Defendant was not in custody even though his statement was given at the West Covina police station where they met at appellant's request.  (Oregon v. Mathiason (1977) 429 U.S. 492, 494–495, 97 S.Ct. 711, 713, 50 L.Ed.2d 714.)   He was not being interrogated by Dube.  (Miranda v. Arizona (1966) 384 U.S. 436, 86 S.Ct. 1602, 16 L.Ed.2d 694.)   Appellant's statements were volunteered.  (People v. Salinas (1982) 131 Cal.App.3d 925, 935, 182 Cal.Rptr. 683.)   Volunteered statements are not barred by the Fifth Amendment.   There is no requirement that police stop a person who enters the police station and states that he wishes to confess to a crime.  (Miranda v. Arizona, supra, 384 U.S. 436, 86 S.Ct. 1602, 16 L.Ed.2d 694.)   Dube was not investigating a new crime.   He was not questioning about parole violations or acting as an agent of the state in the normal course of a peace officer's duties but in the confines of the duties of a parole agent.  (In re Richard T. (1978) 79 Cal.App.3d 382, 144 Cal.Rptr. 856;  People v. Spencer (1967) 66 Cal.2d 158, 57 Cal.Rptr. 163, 424 P.2d 715;  People v. Braeseke (1979) 25 Cal.3d 691, 159 Cal.Rptr. 684, 602 P.2d 384.)

Dube's interview did not taint the confession given Officer Whitney.   He did not indicate to the watch commander or to Officer Whitney what the nature of the statement that he wish taken other than to say it was a statement of a shooting.   Both confessions were admissible.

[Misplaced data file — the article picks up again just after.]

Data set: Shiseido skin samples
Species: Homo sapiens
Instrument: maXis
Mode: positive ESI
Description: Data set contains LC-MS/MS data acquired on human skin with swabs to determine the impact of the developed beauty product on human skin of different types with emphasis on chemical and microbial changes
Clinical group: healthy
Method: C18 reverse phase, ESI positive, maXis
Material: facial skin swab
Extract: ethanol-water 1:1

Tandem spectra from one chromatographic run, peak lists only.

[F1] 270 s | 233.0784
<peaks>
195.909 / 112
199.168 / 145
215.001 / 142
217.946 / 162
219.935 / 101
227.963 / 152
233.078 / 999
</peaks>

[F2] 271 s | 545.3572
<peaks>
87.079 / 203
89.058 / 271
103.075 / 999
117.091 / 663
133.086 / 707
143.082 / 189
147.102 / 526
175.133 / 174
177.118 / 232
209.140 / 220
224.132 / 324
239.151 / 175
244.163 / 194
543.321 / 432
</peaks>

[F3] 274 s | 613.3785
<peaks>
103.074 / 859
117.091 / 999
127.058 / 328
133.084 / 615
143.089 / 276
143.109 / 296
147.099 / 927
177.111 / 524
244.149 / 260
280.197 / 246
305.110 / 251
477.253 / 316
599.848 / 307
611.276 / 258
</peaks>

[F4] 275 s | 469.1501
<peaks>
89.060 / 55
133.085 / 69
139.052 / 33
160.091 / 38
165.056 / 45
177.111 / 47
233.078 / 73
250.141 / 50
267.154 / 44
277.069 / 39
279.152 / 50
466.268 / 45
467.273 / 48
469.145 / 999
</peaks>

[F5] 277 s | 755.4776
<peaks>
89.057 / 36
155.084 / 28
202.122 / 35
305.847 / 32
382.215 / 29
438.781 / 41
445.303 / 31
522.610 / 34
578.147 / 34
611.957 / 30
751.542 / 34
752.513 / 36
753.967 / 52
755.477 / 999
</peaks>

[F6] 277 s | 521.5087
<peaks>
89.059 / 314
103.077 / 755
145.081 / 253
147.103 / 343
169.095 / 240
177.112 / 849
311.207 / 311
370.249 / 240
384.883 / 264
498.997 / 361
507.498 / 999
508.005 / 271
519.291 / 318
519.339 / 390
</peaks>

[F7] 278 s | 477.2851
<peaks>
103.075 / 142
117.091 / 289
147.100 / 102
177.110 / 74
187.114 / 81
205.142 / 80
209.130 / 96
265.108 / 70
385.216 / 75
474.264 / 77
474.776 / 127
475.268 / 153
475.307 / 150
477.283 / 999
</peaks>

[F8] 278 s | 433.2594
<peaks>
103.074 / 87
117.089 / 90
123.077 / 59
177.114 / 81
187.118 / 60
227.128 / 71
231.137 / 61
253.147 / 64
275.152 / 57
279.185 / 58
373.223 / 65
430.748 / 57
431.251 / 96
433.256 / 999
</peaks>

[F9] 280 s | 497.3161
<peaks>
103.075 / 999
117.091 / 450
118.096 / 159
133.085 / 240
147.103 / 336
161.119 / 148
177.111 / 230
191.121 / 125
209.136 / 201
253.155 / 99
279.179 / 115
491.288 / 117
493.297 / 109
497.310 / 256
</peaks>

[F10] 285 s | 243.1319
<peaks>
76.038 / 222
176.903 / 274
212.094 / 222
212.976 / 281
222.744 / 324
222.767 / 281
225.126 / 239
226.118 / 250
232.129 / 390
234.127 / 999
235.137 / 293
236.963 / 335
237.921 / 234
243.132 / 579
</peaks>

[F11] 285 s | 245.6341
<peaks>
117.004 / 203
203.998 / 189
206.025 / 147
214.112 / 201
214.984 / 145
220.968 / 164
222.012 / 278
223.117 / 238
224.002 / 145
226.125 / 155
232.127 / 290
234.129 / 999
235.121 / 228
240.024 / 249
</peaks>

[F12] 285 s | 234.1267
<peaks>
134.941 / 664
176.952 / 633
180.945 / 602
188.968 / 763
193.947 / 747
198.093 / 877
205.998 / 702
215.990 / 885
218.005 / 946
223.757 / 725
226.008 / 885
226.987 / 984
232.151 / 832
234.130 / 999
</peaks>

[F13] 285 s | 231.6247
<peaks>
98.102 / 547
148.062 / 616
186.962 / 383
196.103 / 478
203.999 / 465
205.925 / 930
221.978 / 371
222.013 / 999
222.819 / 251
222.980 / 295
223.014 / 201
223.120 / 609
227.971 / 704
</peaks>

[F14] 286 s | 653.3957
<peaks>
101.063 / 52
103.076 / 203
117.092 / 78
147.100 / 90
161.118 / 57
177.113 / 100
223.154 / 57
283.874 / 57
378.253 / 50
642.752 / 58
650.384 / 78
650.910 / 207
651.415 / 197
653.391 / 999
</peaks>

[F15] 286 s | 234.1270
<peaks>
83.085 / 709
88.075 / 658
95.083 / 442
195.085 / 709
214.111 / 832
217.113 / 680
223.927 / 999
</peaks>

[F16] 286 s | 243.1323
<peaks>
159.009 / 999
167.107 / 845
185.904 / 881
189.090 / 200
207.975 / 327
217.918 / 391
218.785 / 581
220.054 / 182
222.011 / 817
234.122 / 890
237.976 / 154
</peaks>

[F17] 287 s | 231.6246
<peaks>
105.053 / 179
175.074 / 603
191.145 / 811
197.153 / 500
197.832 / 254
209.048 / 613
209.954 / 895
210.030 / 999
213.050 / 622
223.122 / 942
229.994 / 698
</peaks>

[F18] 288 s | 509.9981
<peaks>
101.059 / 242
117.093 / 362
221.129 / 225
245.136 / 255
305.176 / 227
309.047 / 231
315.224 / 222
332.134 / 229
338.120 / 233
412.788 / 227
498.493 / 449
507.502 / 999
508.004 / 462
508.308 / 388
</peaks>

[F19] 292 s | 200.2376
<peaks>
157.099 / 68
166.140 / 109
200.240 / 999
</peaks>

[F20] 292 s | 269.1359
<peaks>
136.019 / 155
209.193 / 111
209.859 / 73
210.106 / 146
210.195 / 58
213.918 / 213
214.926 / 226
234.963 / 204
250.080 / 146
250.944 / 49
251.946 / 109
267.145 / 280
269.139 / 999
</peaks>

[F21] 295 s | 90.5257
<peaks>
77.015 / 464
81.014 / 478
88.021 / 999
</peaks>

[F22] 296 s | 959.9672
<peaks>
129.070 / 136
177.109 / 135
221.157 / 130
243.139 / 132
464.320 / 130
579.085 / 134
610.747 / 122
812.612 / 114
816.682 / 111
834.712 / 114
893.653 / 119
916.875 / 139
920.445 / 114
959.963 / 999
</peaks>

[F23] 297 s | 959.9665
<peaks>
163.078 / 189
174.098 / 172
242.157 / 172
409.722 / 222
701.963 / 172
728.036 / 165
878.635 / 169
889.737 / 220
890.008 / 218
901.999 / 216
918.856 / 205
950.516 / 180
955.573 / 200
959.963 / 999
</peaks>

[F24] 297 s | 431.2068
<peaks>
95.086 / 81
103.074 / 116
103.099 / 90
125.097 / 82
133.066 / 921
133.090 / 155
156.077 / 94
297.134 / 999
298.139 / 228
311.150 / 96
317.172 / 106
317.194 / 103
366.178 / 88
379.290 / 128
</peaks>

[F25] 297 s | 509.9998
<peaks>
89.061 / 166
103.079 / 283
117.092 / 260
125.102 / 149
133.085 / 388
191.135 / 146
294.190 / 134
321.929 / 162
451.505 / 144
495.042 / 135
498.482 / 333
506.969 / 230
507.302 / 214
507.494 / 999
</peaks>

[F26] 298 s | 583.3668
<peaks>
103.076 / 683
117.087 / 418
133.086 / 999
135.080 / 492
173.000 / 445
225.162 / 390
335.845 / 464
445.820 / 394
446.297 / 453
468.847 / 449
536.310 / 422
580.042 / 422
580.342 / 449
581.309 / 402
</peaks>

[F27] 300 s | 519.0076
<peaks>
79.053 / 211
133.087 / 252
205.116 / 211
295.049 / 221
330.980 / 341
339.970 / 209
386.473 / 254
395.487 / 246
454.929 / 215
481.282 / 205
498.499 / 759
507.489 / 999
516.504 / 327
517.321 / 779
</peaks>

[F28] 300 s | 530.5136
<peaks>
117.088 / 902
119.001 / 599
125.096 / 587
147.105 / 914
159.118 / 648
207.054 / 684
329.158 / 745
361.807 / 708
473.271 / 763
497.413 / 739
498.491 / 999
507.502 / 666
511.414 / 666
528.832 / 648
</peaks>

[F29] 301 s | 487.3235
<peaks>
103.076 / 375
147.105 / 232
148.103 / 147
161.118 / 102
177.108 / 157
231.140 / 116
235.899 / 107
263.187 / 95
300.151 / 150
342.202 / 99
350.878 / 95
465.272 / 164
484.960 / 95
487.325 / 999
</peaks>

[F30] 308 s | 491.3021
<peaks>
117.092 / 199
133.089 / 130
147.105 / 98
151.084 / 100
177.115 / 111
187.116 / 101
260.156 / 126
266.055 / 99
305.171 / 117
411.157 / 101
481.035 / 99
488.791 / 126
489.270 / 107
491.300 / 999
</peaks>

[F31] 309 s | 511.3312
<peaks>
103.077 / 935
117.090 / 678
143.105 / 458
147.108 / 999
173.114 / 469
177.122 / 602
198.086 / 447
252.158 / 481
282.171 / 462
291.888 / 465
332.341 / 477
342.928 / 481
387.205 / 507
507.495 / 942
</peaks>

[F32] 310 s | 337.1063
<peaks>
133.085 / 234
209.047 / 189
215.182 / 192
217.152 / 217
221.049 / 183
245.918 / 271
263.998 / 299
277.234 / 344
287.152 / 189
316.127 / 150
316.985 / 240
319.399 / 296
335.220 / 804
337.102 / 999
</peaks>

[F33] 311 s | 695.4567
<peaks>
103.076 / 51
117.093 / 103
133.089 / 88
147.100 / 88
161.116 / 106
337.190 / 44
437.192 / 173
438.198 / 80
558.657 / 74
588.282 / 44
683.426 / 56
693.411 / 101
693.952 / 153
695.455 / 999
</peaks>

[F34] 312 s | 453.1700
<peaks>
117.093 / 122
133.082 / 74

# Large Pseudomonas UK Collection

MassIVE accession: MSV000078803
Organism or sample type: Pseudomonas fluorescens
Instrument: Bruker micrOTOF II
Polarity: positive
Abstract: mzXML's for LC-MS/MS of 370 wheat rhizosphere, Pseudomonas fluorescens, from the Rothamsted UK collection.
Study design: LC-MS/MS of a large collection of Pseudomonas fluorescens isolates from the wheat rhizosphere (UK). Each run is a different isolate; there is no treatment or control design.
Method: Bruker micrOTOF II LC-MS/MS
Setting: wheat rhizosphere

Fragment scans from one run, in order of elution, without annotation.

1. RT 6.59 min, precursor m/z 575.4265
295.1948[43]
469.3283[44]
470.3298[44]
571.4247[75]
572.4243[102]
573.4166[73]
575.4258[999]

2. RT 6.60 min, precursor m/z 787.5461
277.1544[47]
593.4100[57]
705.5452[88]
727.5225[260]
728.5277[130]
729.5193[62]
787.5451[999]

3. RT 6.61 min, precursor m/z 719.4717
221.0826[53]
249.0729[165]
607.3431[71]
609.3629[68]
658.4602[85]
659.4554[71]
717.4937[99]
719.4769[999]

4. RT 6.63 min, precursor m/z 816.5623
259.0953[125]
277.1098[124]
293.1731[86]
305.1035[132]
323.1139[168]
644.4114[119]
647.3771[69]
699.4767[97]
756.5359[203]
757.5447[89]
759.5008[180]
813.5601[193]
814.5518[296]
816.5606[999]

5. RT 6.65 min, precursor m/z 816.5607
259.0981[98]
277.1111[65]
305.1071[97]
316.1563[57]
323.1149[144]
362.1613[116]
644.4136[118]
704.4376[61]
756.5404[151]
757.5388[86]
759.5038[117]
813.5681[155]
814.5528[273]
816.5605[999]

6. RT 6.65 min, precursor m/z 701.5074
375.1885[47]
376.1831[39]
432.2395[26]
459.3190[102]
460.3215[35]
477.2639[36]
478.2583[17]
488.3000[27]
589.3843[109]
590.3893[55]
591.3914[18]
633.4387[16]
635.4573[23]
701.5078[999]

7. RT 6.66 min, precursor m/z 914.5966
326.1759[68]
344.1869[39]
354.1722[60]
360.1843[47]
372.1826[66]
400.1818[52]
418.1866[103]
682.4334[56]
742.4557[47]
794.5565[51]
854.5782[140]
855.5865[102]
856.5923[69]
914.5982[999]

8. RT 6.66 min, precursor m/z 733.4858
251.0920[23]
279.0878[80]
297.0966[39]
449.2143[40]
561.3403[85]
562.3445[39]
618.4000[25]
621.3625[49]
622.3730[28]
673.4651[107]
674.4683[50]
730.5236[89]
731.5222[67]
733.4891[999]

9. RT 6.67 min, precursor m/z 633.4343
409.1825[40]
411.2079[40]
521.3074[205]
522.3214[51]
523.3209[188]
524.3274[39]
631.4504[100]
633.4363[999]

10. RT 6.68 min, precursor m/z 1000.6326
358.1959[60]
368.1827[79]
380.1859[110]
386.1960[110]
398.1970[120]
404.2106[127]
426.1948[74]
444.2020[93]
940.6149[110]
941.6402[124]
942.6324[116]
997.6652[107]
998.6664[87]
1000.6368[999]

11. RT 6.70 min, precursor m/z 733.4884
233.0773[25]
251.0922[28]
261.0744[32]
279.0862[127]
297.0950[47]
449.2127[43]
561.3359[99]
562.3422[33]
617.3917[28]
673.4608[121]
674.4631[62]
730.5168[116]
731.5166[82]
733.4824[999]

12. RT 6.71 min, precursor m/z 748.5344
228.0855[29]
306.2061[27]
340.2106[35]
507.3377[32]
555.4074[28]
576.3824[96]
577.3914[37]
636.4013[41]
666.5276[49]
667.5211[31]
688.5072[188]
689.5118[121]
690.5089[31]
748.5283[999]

The confession to Lee and Salerno was also admissible.   The fact that the appellant was motivated by a desire to be placed in custody to avoid reprisals from other persons did not make any of the three confessions involuntary.  (People v. Conrad (1973) 31 Cal.App.3d 308, 107 Cal.Rptr. 421.)   The trial court's determination of admissibility of the confessions was not erroneous.

 A parolee is not entitled to Miranda warnings every time he is interviewed or questioned by his parole officer concerning his parole.  (In re Richard T., supra, 79 Cal.App.3d 382 at 391, 144 Cal.Rptr. 856.)   If upon every visit or contact with a parole agent the parolee was entitled to a Miranda warning, the relationship between the parole agent and the parolee would be a strained one indeed and the purpose of parole would be materially lessened.   If appellant had been in custody and had been questioned by the parole agent while investigating commission of a new offense, other states have held that the appellant would be entitled to a Miranda warning.  (In re Richard T., supra, 79 Cal.App.3d 382, 391, 144 Cal.Rptr. 856.)

 Appellant contends that the polygraph tests given in January of 1981 are admissible under Proposition 8, “Truth in Evidence” provision.  (A 1982 initiative by the People of the State of California.) 1

Proposition 8 applies only to proceedings arising out of offenses committed on or after June 9, 1982, the effective date of the initiative.  (People v. Smith (1983) 34 Cal.3d 251, 262, 193 Cal.Rptr. 692, 667 P.2d 149.)